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Prof. Osei-Tutu speaks at the University of Ottawa


Victoria Schorr - February 24, 2016 - 0 comments

Open AIR Ottawa’s Inaugural Distinguished Speaker Series: Professor Osei-Tutu “Redefining Intellectual Property”

By Katie Degendorfer

Too often, scholarly work and debates relating to Intellectual Property (IP) have focused on the protection and profits of the IP holder, as opposed to promoting open-access and the broader interests of the community. In her talk at the University of Ottawa on February 9th, Professor Janewa Osei-Tutu suggested we readjust the lens through which IP innovation is examined, using human development as the standard.

Professor Janewa Osei-Tutu, an Associate Professor of Law at Florida International University, was invited for the Open AIR network’s inaugural Distinguished Speaker Series session, conducted jointly with the University of Ottawa Centre for Law, Technology and Society. Professor Osei-Tutu’s talk is the beginning of a series of discussion that Open AIR will be hosting over the next several years.

Professor Osei-Tutu received her J.D. from Queen’s University and an L.L.M. from McGill University where she studied International and Comparative Law. Since then she has worked for the Canadian government, was an Associate Legal Officer at the UN International Criminal Tribunal for Rwanda, and more.  Professor Osei-Tutu’s current work focuses on the social and cultural impact of intellectual property protection. In her talk at the University of Ottawa, entitled “Redefining Intellectual Property Progress”, Prof. Osei-Tutu focused on shifting the current framing of IP to justify it within the broader context of improving human development.

 

In her talk – which is now available on YouTube – Osei-Tutu explored the idea that the impact of IP on an individual is not usually a central concern when assessing the impact of IP policies. Typically, IP policy development focuses on the protection of profits.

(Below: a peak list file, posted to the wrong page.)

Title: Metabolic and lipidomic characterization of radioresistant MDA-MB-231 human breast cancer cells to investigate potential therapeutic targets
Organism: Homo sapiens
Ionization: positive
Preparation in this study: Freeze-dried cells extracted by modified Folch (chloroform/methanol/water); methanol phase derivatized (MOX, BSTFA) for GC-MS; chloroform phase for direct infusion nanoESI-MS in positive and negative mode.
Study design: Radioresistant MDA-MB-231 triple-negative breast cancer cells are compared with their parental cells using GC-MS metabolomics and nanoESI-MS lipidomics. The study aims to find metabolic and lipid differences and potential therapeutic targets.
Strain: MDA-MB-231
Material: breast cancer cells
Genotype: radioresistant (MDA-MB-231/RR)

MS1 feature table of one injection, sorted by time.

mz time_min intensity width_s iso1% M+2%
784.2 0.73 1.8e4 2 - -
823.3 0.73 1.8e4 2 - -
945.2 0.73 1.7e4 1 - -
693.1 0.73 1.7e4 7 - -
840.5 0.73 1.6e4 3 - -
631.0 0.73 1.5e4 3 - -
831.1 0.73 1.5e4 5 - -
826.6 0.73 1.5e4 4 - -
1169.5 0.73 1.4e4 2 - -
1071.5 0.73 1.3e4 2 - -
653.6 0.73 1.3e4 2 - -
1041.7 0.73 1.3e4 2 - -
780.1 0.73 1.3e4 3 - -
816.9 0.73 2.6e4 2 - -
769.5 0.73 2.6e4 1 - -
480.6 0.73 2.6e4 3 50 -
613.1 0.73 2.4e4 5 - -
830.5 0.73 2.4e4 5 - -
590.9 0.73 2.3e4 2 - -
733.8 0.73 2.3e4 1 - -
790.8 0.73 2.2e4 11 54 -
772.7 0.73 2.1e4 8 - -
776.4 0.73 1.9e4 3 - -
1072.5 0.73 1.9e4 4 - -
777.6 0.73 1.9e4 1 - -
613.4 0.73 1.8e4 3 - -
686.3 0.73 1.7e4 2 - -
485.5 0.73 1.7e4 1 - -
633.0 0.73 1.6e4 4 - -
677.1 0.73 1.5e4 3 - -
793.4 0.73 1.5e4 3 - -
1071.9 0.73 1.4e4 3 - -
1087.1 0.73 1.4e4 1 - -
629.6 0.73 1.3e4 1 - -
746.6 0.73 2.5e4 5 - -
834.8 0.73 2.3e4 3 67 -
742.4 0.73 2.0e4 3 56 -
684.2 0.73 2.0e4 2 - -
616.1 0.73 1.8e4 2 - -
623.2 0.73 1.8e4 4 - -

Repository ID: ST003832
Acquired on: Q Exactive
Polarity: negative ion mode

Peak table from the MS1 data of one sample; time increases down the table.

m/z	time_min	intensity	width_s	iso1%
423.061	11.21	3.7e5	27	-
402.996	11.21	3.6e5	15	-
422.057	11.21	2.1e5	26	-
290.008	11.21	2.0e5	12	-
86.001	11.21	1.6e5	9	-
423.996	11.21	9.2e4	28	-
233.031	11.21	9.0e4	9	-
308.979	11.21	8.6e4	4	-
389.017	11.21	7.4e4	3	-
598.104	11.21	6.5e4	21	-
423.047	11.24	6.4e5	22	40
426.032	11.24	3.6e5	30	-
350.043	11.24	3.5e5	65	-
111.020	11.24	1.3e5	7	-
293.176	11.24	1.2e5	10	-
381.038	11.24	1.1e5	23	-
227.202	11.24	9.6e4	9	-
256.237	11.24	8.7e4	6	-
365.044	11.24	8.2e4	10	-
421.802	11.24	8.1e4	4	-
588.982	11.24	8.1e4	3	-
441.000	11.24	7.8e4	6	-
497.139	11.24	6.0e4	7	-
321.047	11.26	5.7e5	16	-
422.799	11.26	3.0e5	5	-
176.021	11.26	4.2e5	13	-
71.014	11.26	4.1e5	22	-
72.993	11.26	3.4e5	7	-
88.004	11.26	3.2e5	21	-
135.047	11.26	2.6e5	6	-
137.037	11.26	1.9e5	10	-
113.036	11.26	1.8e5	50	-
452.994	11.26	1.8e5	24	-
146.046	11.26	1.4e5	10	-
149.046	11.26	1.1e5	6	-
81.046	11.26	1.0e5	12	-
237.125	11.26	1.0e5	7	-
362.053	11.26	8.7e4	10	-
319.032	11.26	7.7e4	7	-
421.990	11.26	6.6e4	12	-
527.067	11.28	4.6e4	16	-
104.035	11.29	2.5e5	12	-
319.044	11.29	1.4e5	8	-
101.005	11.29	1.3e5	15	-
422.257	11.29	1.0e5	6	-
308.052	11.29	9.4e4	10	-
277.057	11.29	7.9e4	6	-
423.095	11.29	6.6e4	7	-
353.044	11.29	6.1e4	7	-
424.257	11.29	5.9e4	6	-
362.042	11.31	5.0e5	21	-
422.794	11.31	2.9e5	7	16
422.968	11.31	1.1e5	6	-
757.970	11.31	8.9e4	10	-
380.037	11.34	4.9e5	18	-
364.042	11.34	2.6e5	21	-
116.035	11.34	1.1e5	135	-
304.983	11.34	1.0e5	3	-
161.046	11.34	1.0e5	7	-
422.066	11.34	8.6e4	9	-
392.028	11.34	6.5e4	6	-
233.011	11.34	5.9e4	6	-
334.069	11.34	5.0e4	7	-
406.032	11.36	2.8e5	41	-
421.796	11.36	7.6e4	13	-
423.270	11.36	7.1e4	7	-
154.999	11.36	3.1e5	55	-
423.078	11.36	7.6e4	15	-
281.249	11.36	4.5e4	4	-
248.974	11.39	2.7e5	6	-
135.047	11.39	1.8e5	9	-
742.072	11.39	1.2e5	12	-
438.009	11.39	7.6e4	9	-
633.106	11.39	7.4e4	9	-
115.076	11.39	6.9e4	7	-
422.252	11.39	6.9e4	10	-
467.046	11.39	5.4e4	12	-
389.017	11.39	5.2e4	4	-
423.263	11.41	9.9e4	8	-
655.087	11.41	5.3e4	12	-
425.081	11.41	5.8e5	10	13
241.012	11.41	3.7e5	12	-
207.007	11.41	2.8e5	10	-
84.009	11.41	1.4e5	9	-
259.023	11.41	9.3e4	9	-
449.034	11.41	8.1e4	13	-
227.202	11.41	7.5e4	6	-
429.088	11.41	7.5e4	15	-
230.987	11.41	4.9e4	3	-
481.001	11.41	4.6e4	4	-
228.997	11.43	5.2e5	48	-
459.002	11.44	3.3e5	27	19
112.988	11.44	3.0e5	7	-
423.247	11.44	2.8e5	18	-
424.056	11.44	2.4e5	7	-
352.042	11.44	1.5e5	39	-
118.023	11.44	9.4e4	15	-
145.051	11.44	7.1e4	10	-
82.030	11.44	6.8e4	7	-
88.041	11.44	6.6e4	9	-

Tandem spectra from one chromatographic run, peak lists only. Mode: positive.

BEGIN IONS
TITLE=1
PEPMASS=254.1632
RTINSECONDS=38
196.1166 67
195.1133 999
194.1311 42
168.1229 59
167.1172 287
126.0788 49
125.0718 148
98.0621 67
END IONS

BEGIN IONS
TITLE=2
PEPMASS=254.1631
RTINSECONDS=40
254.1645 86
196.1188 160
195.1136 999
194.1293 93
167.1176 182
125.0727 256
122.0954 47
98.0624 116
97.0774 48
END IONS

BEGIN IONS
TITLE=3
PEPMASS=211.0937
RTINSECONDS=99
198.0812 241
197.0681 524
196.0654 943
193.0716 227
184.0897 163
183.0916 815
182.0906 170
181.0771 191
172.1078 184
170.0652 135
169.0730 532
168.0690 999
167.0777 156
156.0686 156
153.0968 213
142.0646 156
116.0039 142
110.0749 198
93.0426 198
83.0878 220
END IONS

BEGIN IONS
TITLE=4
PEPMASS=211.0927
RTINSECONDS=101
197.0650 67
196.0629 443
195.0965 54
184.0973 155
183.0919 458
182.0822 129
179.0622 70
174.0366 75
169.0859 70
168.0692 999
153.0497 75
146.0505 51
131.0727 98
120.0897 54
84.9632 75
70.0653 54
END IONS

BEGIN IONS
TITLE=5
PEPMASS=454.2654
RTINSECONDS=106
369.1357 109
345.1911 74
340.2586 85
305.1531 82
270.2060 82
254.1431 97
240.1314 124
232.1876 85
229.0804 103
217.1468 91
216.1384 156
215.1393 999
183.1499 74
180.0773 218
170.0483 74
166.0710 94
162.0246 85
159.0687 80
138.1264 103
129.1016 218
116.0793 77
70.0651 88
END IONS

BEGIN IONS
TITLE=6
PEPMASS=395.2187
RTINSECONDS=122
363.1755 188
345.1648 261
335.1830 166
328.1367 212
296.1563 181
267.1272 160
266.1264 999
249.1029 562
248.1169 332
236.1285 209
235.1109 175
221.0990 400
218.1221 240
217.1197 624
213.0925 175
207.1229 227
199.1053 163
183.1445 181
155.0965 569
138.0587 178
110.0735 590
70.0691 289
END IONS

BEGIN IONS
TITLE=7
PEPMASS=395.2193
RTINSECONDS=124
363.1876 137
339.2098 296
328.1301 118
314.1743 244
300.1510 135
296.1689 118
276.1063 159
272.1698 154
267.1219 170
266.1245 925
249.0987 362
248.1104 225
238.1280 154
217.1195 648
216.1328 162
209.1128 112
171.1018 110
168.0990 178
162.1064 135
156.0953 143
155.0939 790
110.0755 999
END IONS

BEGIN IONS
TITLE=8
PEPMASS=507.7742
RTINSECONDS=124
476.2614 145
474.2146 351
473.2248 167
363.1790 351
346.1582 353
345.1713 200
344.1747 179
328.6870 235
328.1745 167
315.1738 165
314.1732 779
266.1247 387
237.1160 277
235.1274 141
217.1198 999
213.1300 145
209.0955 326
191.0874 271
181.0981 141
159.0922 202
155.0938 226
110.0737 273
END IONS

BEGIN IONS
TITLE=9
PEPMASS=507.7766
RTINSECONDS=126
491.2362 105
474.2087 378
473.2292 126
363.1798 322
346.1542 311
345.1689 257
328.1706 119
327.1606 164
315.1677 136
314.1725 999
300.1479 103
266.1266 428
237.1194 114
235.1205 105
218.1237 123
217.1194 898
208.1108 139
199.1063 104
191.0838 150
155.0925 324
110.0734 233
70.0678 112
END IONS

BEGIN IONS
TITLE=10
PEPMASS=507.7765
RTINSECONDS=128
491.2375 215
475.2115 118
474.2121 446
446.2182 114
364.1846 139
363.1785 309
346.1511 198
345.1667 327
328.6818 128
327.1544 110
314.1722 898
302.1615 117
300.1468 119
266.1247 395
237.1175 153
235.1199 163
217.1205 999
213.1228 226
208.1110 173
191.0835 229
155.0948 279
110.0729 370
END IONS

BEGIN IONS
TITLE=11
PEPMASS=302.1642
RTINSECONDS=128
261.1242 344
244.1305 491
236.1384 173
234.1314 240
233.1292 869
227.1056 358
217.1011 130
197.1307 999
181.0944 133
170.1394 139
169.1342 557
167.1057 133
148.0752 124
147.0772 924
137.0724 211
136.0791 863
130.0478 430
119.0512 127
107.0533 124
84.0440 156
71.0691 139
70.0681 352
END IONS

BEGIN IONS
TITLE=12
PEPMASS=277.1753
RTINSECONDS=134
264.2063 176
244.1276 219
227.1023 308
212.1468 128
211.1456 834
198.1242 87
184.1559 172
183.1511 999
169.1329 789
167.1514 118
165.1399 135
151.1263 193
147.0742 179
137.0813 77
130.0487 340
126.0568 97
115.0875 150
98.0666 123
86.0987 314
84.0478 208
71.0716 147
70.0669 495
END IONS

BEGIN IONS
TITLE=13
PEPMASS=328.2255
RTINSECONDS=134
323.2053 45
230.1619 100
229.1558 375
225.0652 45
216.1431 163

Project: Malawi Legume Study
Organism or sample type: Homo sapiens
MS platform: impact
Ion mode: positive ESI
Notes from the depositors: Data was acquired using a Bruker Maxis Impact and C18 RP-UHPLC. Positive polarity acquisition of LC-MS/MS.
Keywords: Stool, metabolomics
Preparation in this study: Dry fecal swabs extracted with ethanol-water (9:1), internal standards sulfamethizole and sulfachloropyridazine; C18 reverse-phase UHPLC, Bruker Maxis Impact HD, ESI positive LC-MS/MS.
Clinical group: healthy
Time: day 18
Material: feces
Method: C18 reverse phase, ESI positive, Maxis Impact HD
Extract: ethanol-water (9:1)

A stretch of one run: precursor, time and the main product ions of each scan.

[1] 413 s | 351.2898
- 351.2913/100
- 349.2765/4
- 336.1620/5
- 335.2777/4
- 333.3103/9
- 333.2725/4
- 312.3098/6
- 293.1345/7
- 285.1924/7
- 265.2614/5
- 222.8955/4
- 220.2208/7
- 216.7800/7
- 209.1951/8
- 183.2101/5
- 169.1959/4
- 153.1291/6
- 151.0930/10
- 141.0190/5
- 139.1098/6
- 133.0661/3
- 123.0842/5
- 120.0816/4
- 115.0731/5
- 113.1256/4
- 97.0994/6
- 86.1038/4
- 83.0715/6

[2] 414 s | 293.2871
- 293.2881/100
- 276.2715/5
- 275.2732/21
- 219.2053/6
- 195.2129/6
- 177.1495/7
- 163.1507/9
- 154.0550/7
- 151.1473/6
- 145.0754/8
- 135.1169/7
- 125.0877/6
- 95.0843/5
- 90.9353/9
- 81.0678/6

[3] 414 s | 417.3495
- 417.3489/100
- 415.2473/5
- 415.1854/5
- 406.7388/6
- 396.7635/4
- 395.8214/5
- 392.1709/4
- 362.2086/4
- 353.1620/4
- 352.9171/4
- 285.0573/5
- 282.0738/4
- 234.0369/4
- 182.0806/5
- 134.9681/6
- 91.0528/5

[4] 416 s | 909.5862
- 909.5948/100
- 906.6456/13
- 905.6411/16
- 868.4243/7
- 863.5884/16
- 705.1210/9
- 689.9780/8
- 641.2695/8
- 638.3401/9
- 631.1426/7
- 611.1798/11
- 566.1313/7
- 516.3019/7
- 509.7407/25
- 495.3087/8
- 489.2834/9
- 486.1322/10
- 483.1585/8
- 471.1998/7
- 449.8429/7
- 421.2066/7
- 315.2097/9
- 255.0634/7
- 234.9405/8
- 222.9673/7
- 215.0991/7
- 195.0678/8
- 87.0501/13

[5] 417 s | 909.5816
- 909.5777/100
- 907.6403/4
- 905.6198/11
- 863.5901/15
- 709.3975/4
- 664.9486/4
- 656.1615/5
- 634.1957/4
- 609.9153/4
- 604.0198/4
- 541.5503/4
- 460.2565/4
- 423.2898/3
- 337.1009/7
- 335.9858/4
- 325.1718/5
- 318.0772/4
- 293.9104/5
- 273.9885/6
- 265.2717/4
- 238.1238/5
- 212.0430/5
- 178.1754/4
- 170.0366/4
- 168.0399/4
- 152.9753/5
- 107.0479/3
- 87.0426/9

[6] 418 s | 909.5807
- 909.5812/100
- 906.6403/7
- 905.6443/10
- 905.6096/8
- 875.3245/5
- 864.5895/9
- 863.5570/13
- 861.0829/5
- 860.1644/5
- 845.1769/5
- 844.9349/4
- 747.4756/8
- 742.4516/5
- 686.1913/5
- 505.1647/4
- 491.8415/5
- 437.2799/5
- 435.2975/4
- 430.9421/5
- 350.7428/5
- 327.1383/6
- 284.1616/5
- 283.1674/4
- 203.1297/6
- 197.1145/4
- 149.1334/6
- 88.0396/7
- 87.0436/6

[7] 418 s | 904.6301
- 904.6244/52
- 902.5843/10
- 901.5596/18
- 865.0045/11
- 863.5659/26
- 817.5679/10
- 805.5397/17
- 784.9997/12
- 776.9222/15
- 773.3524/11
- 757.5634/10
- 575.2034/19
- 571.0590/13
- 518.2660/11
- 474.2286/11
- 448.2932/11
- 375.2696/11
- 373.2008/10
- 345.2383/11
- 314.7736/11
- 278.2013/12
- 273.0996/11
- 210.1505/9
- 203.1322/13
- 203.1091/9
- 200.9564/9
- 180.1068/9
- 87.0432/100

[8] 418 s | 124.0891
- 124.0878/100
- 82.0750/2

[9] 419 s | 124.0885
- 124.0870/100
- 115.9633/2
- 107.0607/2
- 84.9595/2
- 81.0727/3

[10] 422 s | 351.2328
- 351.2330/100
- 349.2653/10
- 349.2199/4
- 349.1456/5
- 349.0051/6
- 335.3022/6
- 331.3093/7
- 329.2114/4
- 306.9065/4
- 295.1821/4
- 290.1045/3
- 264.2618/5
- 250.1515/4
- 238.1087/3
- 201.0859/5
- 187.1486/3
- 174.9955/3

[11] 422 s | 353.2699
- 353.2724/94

In her presentation, Osei-Tutu suggested that this focus on profit results from too much attention on economic data sets as the primary measure of successful IP innovation. Instead, she proposed using the Human Development Index (HDI) as a metric to evaluate IP policy so as to promote the betterment of society in a broader sense. By using the HDI, Professor Osei-Tutu suggested that the impacts of IP on areas such as health, life expectancy, and education, can be better understood and measured to determine policy impacts and better guide decision-making.

Although human development has been considered on the periphery of IP policy innovation, Osei-Tutu’s approach puts it at the center of these debates. By using the HDI, IP can promote a more open concept approach and play an important role in the empowerment of communities.  Assessing the impacts of IP innovation using the HDI as a sign post, will demonstrate the impact on both the individual and the community level and will help to inform long terms strategies.

Indeed, shifting the focus to human development could help to redefine progress in the IP sector and help contextualize IP policy impacts at a more human level. For individuals concerned about the impact of IP relating to traditional knowledge and indigenous and local communities, this would likely be a helpful re-characterization that can empower and promote innovation.

The talk was well received, with a broad audience that included students, professors, academics, and diplomats. For a student such as myself, the focus on HDI was valuable because it highlighted the importance of examining the human-side of IP policy development. As someone with pre-law research experience related to education and not IP, this talk helped to bridge the gap between the two areas and demonstrated how they can be mutually beneficial. This readjustment can encourage open content and access, a theme at the heart of Open AIR’s collaborative research network objectives. The Distinguished Speaker Series at the University of Ottawa will continue to examine IP issues through a variety of lenses with speakers from a range of backgrounds and is exemplary of the range of academic opportunities that Open AIR encourages. We are lucky that Professor Osei-Tutu kicked off what will no doubt be a very successful Series.